Friday, November 12, 2004



When Hawaii plays at Fresno State today (5:30 p.m. Hawaii time, ESPN), slotback Chad Owens will likely pass Gary Allen, inset, as the University of Hawaii's all-time leader in all-purpose yardage. Owens is only 2 yards shy entering the Western Athletic Conference game.

Running down
a Record

Chad Owens is 2 yards short
of breaking Gary Allen’s
all-purpose yardage record

FRESNO, Calif. » Two generations of Hawaii football stardom are expected to cross paths for the first time today at the Piccadilly Inn here in the San Joaquin Valley when Gary Allen and Chad Owens finally meet.

UH at Fresno State

Where: Bulldog Stadium, Fresno, Calif.

When: Today, 5:30 p.m. Hawaii time

TV: Live, ESPN

Radio: Live, KKEA 1420-AM

Internet: KKEA1420AM.com

Key matchup

Hawaii defensive line vs. Fresno State offensive line
The Bulldogs have a huge, strong offensive line led by left tackle Logan Mankins. Hawaii's defensive front is a little healthier than last week, as starting end Kila Kamakawiwo'ole and backup tackle Kahai LaCount are available. Defensive end Mel Purcell has been all but unstoppable this season, but the Bulldogs can try to avoid him by running the other way with Bryce Sumlin and Wendell Mathis.

"I'm looking forward to it," said Allen, who planned to make a 3-hour drive from Covina, Calif., to see his alma mater take on the Bulldogs of Fresno State. And regardless of what he says about "a great 20-year run," the first quarter will provide a moment likely to be bittersweet for him.

Entering tonight's Western Athletic Conference game, Allen leads Owens by only 2 all-purpose yards. Allen's school career record that he set nearly a quarter-century ago is 4,558.

Away from the football field, they were even. Neither knew much about the other.

"Gary Allen? What years did he play? I was born in 1982," Owens said, when asked if he'd heard of Allen and his exploits as a Rainbow in the late 1970s.

When Owens was born, Allen was a member of the Dallas Cowboys. Allen also played professionally for the Houston Oilers and, later, Calgary of the Canadian Football League, before settling in Southern California, where he grew up.

"I've seen a few UH games over the years," said Allen, who is on the board of directors of the school's Letterwinners Club, and organizes tailgates at road games and other activities. "But I haven't seen Chad play very much."

Although Allen played a different position (running back) than Owens (slotback) and they are different in many other ways, Allen might see a little bit of himself in Owens tonight.

Allen -- who still holds the UH career rushing record of 3,451 yards -- was an elusive and quick, but strong runner. His most outstanding feature was his "happy feet," which helped him avoid countless tacklers in the open field. The 5-foot-9, 185-pound Allen was among the slippery players around the country who caused abolishment of the tear-away jersey.

"He was uncommonly strong for his size," said Jim Donovan, a former UH offensive lineman and Allen teammate. "He could bench 385 pounds. He was well-built, with lots of muscle mass, and deceptively strong. It seemed like he could run almost as fast lateral as forward. He had an unbelievable ability to cut back on running plays.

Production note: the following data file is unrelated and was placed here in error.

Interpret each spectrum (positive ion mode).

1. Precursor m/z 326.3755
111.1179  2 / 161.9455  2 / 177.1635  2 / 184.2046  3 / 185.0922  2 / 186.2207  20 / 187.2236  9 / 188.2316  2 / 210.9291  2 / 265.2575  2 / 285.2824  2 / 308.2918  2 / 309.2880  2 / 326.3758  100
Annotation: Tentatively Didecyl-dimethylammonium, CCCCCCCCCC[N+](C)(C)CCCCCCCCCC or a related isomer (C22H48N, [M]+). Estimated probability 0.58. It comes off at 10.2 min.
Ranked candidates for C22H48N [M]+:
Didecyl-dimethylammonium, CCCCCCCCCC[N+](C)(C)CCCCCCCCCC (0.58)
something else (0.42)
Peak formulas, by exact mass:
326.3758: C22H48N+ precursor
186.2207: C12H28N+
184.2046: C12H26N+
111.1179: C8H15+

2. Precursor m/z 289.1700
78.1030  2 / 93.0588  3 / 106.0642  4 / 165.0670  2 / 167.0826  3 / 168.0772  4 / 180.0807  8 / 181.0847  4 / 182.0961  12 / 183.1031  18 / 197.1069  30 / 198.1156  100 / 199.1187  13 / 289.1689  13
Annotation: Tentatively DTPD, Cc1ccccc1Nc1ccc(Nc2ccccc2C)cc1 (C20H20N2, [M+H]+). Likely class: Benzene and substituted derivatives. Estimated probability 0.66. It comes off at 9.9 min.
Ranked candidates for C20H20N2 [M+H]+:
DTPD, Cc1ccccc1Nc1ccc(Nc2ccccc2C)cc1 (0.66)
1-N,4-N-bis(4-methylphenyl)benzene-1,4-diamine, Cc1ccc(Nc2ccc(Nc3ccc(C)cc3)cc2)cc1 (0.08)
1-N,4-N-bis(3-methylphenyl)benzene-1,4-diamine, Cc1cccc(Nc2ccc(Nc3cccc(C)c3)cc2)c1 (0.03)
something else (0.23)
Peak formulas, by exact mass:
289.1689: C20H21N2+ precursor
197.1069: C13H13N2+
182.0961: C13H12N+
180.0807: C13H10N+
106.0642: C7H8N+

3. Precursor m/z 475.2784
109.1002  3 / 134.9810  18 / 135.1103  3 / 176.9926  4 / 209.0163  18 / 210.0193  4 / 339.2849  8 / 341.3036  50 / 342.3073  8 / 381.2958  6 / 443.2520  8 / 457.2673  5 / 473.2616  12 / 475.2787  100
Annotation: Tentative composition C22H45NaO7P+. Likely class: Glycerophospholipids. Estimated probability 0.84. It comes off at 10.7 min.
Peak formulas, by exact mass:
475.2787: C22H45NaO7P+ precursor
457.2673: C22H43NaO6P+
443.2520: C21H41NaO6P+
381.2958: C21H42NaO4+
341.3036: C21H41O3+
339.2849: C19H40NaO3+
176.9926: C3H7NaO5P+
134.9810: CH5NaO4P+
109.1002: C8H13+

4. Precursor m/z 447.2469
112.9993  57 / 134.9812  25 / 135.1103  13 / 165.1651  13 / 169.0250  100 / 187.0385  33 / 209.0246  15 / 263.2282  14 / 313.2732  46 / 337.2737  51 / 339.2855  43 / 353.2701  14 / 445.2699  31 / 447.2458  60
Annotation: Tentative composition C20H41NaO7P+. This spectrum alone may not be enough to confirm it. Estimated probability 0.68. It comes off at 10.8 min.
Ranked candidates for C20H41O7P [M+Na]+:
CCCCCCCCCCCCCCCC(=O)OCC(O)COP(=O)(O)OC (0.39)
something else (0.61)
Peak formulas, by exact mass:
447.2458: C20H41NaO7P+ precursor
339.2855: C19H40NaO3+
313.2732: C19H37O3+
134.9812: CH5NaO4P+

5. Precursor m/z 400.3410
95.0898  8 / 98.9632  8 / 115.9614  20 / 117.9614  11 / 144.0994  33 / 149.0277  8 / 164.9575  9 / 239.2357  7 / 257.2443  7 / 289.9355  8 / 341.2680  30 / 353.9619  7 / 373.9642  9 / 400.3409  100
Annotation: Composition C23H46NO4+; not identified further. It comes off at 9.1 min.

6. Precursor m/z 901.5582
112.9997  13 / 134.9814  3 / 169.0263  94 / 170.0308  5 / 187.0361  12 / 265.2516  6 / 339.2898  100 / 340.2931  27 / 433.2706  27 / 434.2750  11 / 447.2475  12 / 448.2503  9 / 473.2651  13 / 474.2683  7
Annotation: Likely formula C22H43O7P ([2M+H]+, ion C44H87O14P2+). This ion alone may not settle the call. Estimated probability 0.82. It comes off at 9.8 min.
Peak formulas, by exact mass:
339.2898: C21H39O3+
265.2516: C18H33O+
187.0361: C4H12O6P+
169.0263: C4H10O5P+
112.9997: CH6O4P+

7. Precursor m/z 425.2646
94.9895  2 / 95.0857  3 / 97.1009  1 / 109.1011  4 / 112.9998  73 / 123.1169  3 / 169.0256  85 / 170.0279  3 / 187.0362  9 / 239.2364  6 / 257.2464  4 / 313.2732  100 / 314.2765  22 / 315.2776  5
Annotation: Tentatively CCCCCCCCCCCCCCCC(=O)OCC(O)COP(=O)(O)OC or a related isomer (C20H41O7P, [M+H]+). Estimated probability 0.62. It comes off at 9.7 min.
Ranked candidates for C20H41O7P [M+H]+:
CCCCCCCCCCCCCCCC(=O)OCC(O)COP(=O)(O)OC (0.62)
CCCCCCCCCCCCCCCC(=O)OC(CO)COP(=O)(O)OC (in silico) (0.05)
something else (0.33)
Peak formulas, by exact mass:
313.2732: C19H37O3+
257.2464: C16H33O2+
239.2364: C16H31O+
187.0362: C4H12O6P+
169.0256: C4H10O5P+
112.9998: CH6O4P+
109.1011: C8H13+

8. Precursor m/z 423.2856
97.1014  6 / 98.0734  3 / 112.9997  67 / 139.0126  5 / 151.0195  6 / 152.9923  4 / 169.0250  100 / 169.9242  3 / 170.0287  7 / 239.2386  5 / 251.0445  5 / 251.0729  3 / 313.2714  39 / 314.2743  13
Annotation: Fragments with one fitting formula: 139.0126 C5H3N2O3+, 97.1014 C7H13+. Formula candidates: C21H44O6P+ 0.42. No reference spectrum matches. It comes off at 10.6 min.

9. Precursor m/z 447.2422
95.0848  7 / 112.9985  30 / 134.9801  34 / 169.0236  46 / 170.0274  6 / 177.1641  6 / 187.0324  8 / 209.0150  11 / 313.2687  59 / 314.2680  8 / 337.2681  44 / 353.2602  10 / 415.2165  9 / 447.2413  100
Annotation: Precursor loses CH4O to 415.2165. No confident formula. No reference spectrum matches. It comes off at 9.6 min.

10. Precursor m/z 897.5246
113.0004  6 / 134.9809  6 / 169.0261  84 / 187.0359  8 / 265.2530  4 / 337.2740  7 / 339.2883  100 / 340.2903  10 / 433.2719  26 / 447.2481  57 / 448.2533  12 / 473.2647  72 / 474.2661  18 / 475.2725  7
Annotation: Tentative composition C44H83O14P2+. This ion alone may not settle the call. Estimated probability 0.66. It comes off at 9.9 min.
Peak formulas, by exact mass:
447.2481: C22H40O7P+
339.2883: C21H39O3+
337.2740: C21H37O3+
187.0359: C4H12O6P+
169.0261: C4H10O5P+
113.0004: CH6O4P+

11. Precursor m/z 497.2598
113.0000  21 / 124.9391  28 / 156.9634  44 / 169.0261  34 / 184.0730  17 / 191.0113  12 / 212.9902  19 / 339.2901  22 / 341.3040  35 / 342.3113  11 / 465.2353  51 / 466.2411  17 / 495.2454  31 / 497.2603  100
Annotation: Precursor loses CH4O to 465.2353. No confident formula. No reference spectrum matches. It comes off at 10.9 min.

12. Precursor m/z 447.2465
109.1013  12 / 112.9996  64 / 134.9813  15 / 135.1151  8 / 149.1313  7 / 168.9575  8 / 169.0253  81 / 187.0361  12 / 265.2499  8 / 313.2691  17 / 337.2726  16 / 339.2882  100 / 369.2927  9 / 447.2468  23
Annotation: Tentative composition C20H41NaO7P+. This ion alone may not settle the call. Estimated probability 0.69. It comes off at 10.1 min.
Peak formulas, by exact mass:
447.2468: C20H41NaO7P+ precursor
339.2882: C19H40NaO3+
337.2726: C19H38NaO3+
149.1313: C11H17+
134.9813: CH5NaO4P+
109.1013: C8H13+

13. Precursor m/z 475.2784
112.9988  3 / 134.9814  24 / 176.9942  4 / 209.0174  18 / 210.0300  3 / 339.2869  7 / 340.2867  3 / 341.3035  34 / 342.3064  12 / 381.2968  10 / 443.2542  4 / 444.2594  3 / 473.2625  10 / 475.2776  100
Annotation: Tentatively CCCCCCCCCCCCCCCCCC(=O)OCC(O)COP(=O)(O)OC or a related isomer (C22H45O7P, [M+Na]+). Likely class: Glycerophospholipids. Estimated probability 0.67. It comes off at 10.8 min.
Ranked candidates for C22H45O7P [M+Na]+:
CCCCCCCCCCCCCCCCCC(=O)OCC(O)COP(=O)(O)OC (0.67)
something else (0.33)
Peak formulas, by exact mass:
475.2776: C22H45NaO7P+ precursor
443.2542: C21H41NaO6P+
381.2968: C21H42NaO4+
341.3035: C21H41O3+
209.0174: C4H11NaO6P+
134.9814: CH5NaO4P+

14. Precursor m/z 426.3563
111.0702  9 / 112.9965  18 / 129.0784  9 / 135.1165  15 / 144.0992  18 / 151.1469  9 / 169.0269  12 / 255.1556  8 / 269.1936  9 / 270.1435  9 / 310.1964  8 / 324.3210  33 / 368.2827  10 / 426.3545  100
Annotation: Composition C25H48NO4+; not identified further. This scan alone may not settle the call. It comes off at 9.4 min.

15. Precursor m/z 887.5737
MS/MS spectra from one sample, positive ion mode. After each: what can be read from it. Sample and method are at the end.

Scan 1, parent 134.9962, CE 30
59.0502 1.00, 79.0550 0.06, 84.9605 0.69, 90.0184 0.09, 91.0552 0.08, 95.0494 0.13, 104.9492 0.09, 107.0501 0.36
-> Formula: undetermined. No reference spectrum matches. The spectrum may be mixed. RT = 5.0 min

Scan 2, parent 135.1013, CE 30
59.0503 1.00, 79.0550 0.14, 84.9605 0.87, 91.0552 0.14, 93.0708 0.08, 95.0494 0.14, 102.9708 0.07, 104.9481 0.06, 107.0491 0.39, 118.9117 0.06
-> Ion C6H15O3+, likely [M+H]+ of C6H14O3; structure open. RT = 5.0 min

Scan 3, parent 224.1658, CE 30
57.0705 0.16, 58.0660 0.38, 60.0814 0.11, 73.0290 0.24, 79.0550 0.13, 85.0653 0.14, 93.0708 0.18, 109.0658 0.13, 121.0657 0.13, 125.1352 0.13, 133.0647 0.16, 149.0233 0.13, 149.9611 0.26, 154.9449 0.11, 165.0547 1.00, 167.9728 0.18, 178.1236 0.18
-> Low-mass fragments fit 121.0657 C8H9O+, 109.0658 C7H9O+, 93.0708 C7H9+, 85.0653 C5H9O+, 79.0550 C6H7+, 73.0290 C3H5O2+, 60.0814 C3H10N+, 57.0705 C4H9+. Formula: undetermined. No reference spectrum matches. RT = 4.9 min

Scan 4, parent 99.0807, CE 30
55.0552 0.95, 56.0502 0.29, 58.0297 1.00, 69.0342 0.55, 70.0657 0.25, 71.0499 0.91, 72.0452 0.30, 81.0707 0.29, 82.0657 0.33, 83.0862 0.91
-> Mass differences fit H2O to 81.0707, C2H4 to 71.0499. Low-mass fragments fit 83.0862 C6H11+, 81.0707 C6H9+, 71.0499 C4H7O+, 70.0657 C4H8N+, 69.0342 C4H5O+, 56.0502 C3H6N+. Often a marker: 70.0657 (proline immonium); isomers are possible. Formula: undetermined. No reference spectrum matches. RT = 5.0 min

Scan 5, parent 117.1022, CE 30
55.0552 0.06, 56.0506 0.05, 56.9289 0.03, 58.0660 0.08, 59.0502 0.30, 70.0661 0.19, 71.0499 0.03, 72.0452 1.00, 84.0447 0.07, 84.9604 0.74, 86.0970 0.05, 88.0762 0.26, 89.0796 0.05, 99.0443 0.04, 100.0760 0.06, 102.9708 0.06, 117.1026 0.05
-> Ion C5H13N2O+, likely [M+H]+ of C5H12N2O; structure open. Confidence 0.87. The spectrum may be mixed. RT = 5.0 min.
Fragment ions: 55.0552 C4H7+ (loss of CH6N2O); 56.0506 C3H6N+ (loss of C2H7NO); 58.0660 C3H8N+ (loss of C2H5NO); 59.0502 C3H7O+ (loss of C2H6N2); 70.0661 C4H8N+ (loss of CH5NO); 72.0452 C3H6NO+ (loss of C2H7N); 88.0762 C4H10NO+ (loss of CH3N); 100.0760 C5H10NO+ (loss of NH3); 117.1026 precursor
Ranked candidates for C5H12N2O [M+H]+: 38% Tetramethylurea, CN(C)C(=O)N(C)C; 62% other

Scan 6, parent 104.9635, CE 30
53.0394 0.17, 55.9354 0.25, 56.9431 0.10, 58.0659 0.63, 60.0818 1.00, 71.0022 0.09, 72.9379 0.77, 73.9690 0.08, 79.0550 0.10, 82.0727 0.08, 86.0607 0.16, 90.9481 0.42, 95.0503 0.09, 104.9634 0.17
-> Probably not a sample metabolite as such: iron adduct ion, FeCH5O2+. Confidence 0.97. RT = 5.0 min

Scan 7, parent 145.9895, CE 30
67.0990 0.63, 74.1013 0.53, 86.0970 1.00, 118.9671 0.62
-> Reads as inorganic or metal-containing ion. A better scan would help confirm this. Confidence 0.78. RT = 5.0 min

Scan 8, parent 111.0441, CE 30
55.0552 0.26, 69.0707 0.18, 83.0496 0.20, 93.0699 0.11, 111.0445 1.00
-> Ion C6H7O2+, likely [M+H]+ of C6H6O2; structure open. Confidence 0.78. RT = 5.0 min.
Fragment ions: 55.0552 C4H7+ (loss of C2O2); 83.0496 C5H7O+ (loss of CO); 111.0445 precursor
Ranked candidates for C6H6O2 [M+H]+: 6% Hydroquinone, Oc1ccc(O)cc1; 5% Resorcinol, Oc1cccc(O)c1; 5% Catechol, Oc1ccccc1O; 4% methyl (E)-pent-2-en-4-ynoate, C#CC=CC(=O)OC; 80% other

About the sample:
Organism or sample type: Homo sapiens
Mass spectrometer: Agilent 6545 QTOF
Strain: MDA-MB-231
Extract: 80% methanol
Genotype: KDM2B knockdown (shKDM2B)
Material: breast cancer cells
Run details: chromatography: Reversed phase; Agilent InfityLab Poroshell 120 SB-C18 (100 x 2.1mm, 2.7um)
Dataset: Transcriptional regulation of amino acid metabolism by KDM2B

"The No. 1 thing was his drive and tenacity. He came in and was going to make the most of his opportunity and he was very, very proud to play for the state of Hawaii."

Donovan was speaking of Allen, but the description could be of Owens, too.

"There are quite a few similarities," said Donovan.


Owens has been an exciting, productive receiver since 2002, and among the nation's most dangerous kick returners in 2001 as well as this year. Hawaii is 32-17 in the walk-on's four seasons.

Allen was the focal point of some of coach Dick Tomey's best UH teams. They went 29-15 in his four years, and Allen completed a fine career despite suffering through the last two seasons with a painful turf-toe injury. He starred in the Hula Bowl as a wide receiver.

"We had a lot of confidence," Allen said. "We were riding on a high, young kids. We developed the winning style there. They weren't winning too many when we got there, but we turned it around by playing as a family more than individuals."

Allen is 44 now. He lives a quiet life in Covina, where he works as an inspector for the county water company, and raises his 3-year-old son, Jaden, with his wife, Hilda.

Allen's greatness as a player always seemed overshadowed. When he was in college, he wasn't even always the best "Allen" -- his career intersected with that of USC great Marcus Allen. As years go by, many younger fans -- and players -- have no memory of him. He will never be totally forgotten, though; Allen was enshrined in the UH Circle of Honor in 1998.

He returns to Hawaii "once every couple of years," and reunites often with other former Rainbows -- as he is doing today.

"I keep in touch with a lot of former teammates, get together and play golf," he said. "Tim Lyons, Carl Stokes, Kurt Kafentzis, Joe Nobles. ...

"I haven't seen much of the games this year, caught pieces of Boise State on TV," he said.

After seeing some of UH's 69-3 loss, does Allen feel the Warriors have a chance tonight?

"I think they'll rise to the occasion."

He always did.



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